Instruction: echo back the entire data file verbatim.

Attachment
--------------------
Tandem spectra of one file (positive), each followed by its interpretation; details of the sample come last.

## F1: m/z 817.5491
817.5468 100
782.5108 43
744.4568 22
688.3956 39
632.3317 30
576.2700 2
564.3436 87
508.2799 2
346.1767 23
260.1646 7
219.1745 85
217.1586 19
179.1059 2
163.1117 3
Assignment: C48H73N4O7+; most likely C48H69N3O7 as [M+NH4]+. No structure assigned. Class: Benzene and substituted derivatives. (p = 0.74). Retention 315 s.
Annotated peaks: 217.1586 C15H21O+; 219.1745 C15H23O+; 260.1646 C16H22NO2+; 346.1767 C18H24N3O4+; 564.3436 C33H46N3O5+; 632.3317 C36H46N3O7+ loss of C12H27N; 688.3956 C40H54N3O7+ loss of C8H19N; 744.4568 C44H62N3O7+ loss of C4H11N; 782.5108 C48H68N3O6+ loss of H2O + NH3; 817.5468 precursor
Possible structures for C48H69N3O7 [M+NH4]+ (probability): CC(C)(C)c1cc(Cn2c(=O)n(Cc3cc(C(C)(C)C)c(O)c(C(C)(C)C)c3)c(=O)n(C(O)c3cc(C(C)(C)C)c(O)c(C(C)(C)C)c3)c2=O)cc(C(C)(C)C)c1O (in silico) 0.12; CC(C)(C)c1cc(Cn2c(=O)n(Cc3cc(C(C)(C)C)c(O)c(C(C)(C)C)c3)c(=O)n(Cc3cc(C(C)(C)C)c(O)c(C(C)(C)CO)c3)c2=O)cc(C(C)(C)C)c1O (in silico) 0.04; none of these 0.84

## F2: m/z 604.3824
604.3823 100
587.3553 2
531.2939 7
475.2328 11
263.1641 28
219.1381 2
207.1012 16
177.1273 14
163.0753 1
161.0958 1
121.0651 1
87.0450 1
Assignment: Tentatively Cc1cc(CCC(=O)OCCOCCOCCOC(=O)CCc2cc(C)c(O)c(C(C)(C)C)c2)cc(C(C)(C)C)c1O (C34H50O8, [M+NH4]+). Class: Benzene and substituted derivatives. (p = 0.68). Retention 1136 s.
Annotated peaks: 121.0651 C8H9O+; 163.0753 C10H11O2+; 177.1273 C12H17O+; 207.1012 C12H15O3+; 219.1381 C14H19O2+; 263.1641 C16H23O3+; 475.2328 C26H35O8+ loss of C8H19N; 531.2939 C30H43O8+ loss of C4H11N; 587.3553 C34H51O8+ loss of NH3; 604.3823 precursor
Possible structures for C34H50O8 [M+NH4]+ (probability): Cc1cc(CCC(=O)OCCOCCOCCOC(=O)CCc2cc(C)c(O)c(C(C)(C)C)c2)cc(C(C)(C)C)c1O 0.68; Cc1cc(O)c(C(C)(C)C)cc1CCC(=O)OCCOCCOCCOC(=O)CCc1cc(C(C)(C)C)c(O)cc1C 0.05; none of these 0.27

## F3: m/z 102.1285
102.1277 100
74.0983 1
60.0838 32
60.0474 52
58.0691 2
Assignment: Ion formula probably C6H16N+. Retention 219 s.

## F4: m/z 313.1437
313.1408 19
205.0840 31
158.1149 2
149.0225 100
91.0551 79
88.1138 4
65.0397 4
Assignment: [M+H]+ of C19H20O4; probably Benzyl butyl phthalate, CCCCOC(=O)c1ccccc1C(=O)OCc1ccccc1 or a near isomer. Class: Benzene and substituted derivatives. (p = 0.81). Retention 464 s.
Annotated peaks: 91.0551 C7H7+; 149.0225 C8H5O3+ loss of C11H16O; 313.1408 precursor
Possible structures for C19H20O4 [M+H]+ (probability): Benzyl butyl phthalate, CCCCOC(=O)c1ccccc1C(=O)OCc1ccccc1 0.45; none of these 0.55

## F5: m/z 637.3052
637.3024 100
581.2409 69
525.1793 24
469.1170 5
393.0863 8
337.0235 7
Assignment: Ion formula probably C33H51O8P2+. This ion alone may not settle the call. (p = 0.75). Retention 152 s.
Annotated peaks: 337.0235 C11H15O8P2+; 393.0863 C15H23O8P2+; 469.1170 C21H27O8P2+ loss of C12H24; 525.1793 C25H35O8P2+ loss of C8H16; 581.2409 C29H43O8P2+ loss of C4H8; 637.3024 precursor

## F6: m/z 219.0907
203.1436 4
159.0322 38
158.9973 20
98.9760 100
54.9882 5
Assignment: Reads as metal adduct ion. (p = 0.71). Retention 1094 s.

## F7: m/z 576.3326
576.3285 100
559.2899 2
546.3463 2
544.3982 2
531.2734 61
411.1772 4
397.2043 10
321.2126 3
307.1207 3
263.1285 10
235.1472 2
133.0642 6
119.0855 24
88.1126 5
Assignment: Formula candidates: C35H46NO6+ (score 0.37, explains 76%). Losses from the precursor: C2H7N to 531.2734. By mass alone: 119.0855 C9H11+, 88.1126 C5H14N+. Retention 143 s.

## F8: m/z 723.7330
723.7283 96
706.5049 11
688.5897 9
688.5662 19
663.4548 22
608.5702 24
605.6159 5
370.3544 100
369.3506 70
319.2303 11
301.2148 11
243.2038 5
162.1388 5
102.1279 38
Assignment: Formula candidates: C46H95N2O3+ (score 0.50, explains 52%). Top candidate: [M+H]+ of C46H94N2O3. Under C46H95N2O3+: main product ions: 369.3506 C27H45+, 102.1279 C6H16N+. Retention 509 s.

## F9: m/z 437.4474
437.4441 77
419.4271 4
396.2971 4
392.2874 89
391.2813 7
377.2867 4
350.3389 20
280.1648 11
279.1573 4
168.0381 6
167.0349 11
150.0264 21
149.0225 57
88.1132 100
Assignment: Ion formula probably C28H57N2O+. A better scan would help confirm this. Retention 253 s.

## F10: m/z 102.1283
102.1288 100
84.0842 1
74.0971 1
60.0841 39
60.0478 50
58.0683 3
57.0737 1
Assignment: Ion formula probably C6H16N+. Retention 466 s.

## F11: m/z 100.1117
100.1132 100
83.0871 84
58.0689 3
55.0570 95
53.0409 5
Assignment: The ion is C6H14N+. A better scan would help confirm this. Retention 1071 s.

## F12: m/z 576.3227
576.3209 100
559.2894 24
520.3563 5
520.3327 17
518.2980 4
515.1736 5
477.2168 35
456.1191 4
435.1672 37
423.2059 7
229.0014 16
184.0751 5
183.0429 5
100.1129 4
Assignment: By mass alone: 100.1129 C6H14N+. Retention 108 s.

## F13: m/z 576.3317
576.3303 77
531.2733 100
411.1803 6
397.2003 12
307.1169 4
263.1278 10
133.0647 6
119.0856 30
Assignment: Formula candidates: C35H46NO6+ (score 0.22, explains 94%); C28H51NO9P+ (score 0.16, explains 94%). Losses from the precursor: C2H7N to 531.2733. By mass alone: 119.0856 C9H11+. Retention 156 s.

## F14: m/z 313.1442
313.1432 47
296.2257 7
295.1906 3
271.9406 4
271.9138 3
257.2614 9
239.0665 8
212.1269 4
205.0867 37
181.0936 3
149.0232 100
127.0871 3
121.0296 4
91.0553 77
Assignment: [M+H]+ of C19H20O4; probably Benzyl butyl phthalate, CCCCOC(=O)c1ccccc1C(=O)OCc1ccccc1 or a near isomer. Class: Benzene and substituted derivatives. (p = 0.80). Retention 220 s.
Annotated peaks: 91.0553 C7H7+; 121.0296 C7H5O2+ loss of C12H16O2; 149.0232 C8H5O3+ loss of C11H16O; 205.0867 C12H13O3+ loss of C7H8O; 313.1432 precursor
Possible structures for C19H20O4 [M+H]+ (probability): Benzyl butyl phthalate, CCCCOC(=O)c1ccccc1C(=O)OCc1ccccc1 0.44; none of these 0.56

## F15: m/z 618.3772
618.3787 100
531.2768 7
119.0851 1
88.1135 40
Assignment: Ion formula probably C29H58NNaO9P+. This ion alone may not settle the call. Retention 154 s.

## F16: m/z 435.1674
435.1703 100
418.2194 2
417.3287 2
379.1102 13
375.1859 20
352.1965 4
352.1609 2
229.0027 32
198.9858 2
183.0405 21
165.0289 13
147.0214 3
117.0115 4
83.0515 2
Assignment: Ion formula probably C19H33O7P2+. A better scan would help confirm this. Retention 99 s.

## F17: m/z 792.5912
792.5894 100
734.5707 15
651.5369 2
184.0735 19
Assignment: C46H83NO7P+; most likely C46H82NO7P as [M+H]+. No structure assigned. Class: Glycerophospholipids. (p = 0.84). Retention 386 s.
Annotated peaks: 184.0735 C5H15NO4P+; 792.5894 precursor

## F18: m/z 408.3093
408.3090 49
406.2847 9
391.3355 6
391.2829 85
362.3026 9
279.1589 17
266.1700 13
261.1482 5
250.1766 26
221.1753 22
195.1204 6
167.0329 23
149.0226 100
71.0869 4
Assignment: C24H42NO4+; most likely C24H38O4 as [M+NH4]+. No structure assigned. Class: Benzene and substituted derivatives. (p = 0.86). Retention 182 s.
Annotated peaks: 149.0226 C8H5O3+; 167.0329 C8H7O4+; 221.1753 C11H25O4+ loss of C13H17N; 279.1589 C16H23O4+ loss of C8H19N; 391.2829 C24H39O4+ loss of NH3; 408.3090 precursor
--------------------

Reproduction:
Tandem spectra of one file (positive), each followed by its interpretation; details of the sample come last.

## F1: m/z 817.5491
817.5468 100
782.5108 43
744.4568 22
688.3956 39
632.3317 30
576.2700 2
564.3436 87
508.2799 2
346.1767 23
260.1646 7
219.1745 85
217.1586 19
179.1059 2
163.1117 3
Assignment: C48H73N4O7+; most likely C48H69N3O7 as [M+NH4]+. No structure assigned. Class: Benzene and substituted derivatives. (p = 0.74). Retention 315 s.
Annotated peaks: 217.1586 C15H21O+; 219.1745 C15H23O+; 260.1646 C16H22NO2+; 346.1767 C18H24N3O4+; 564.3436 C33H46N3O5+; 632.3317 C36H46N3O7+ loss of C12H27N; 688.3956 C40H54N3O7+ loss of C8H19N; 744.4568 C44H62N3O7+ loss of C4H11N; 782.5108 C48H68N3O6+ loss of H2O + NH3; 817.5468 precursor
Possible structures for C48H69N3O7 [M+NH4]+ (probability): CC(C)(C)c1cc(Cn2c(=O)n(Cc3cc(C(C)(C)C)c(O)c(C(C)(C)C)c3)c(=O)n(C(O)c3cc(C(C)(C)C)c(O)c(C(C)(C)C)c3)c2=O)cc(C(C)(C)C)c1O (in silico) 0.12; CC(C)(C)c1cc(Cn2c(=O)n(Cc3cc(C(C)(C)C)c(O)c(C(C)(C)C)c3)c(=O)n(Cc3cc(C(C)(C)C)c(O)c(C(C)(C)CO)c3)c2=O)cc(C(C)(C)C)c1O (in silico) 0.04; none of these 0.84

## F2: m/z 604.3824
604.3823 100
587.3553 2
531.2939 7
475.2328 11
263.1641 28
219.1381 2
207.1012 16
177.1273 14
163.0753 1
161.0958 1
121.0651 1
87.0450 1
Assignment: Tentatively Cc1cc(CCC(=O)OCCOCCOCCOC(=O)CCc2cc(C)c(O)c(C(C)(C)C)c2)cc(C(C)(C)C)c1O (C34H50O8, [M+NH4]+). Class: Benzene and substituted derivatives. (p = 0.68). Retention 1136 s.
Annotated peaks: 121.0651 C8H9O+; 163.0753 C10H11O2+; 177.1273 C12H17O+; 207.1012 C12H15O3+; 219.1381 C14H19O2+; 263.1641 C16H23O3+; 475.2328 C26H35O8+ loss of C8H19N; 531.2939 C30H43O8+ loss of C4H11N; 587.3553 C34H51O8+ loss of NH3; 604.3823 precursor
Possible structures for C34H50O8 [M+NH4]+ (probability): Cc1cc(CCC(=O)OCCOCCOCCOC(=O)CCc2cc(C)c(O)c(C(C)(C)C)c2)cc(C(C)(C)C)c1O 0.68; Cc1cc(O)c(C(C)(C)C)cc1CCC(=O)OCCOCCOCCOC(=O)CCc1cc(C(C)(C)C)c(O)cc1C 0.05; none of these 0.27

## F3: m/z 102.1285
102.1277 100
74.0983 1
60.0838 32
60.0474 52
58.0691 2
Assignment: Ion formula probably C6H16N+. Retention 219 s.

## F4: m/z 313.1437
313.1408 19
205.0840 31
158.1149 2
149.0225 100
91.0551 79
88.1138 4
65.0397 4
Assignment: [M+H]+ of C19H20O4; probably Benzyl butyl phthalate, CCCCOC(=O)c1ccccc1C(=O)OCc1ccccc1 or a near isomer. Class: Benzene and substituted derivatives. (p = 0.81). Retention 464 s.
Annotated peaks: 91.0551 C7H7+; 149.0225 C8H5O3+ loss of C11H16O; 313.1408 precursor
Possible structures for C19H20O4 [M+H]+ (probability): Benzyl butyl phthalate, CCCCOC(=O)c1ccccc1C(=O)OCc1ccccc1 0.45; none of these 0.55

## F5: m/z 637.3052
637.3024 100
581.2409 69
525.1793 24
469.1170 5
393.0863 8
337.0235 7
Assignment: Ion formula probably C33H51O8P2+. This ion alone may not settle the call. (p = 0.75). Retention 152 s.
Annotated peaks: 337.0235 C11H15O8P2+; 393.0863 C15H23O8P2+; 469.1170 C21H27O8P2+ loss of C12H24; 525.1793 C25H35O8P2+ loss of C8H16; 581.2409 C29H43O8P2+ loss of C4H8; 637.3024 precursor

## F6: m/z 219.0907
203.1436 4
159.0322 38
158.9973 20
98.9760 100
54.9882 5
Assignment: Reads as metal adduct ion. (p = 0.71). Retention 1094 s.

## F7: m/z 576.3326
576.3285 100
559.2899 2
546.3463 2
544.3982 2
531.2734 61
411.1772 4
397.2043 10
321.2126 3
307.1207 3
263.1285 10
235.1472 2
133.0642 6
119.0855 24
88.1126 5
Assignment: Formula candidates: C35H46NO6+ (score 0.37, explains 76%). Losses from the precursor: C2H7N to 531.2734. By mass alone: 119.0855 C9H11+, 88.1126 C5H14N+. Retention 143 s.

## F8: m/z 723.7330
723.7283 96
706.5049 11
688.5897 9
688.5662 19
663.4548 22
608.5702 24
605.6159 5
370.3544 100
369.3506 70
319.2303 11
301.2148 11
243.2038 5
162.1388 5
102.1279 38
Assignment: Formula candidates: C46H95N2O3+ (score 0.50, explains 52%). Top candidate: [M+H]+ of C46H94N2O3. Under C46H95N2O3+: main product ions: 369.3506 C27H45+, 102.1279 C6H16N+. Retention 509 s.

## F9: m/z 437.4474
437.4441 77
419.4271 4
396.2971 4
392.2874 89
391.2813 7
377.2867 4
350.3389 20
280.1648 11
279.1573 4
168.0381 6
167.0349 11
150.0264 21
149.0225 57
88.1132 100
Assignment: Ion formula probably C28H57N2O+. A better scan would help confirm this. Retention 253 s.

## F10: m/z 102.1283
102.1288 100
84.0842 1
74.0971 1
60.0841 39
60.0478 50
58.0683 3
57.0737 1
Assignment: Ion formula probably C6H16N+. Retention 466 s.

## F11: m/z 100.1117
100.1132 100
83.0871 84
58.0689 3
55.0570 95
53.0409 5
Assignment: The ion is C6H14N+. A better scan would help confirm this. Retention 1071 s.

## F12: m/z 576.3227
576.3209 100
559.2894 24
520.3563 5
520.3327 17
518.2980 4
515.1736 5
477.2168 35
456.1191 4
435.1672 37
423.2059 7
229.0014 16
184.0751 5
183.0429 5
100.1129 4
Assignment: By mass alone: 100.1129 C6H14N+. Retention 108 s.

## F13: m/z 576.3317
576.3303 77
531.2733 100
411.1803 6
397.2003 12
307.1169 4
263.1278 10
133.0647 6
119.0856 30
Assignment: Formula candidates: C35H46NO6+ (score 0.22, explains 94%); C28H51NO9P+ (score 0.16, explains 94%). Losses from the precursor: C2H7N to 531.2733. By mass alone: 119.0856 C9H11+. Retention 156 s.

## F14: m/z 313.1442
313.1432 47
296.2257 7
295.1906 3
271.9406 4
271.9138 3
257.2614 9
239.0665 8
212.1269 4
205.0867 37
181.0936 3
149.0232 100
127.0871 3
121.0296 4
91.0553 77
Assignment: [M+H]+ of C19H20O4; probably Benzyl butyl phthalate, CCCCOC(=O)c1ccccc1C(=O)OCc1ccccc1 or a near isomer. Class: Benzene and substituted derivatives. (p = 0.80). Retention 220 s.
Annotated peaks: 91.0553 C7H7+; 121.0296 C7H5O2+ loss of C12H16O2; 149.0232 C8H5O3+ loss of C11H16O; 205.0867 C12H13O3+ loss of C7H8O; 313.1432 precursor
Possible structures for C19H20O4 [M+H]+ (probability): Benzyl butyl phthalate, CCCCOC(=O)c1ccccc1C(=O)OCc1ccccc1 0.44; none of these 0.56

## F15: m/z 618.3772
618.3787 100
531.2768 7
119.0851 1
88.1135 40
Assignment: Ion formula probably C29H58NNaO9P+. This ion alone may not settle the call. Retention 154 s.

## F16: m/z 435.1674
435.1703 100
418.2194 2
417.3287 2
379.1102 13
375.1859 20
352.1965 4
352.1609 2
229.0027 32
198.9858 2
183.0405 21
165.0289 13
147.0214 3
117.0115 4
83.0515 2
Assignment: Ion formula probably C19H33O7P2+. A better scan would help confirm this. Retention 99 s.

## F17: m/z 792.5912
792.5894 100
734.5707 15
651.5369 2
184.0735 19
Assignment: C46H83NO7P+; most likely C46H82NO7P as [M+H]+. No structure assigned. Class: Glycerophospholipids. (p = 0.84). Retention 386 s.
Annotated peaks: 184.0735 C5H15NO4P+; 792.5894 precursor

## F18: m/z 408.3093
408.3090 49
406.2847 9
391.3355 6
391.2829 85
362.3026 9
279.1589 17
266.1700 13
261.1482 5
250.1766 26
221.1753 22
195.1204 6
167.0329 23
149.0226 100
71.0869 4
Assignment: C24H42NO4+; most likely C24H38O4 as [M+NH4]+. No structure assigned. Class: Benzene and substituted derivatives. (p = 0.86). Retention 182 s.
Annotated peaks: 149.0226 C8H5O3+; 167.0329 C8H7O4+; 221.1753 C11H25O4+ loss of C13H17N; 279.1589 C16H23O4+ loss of C8H19N; 391.2829 C24H39O4+ loss of NH3; 408.3090 precursor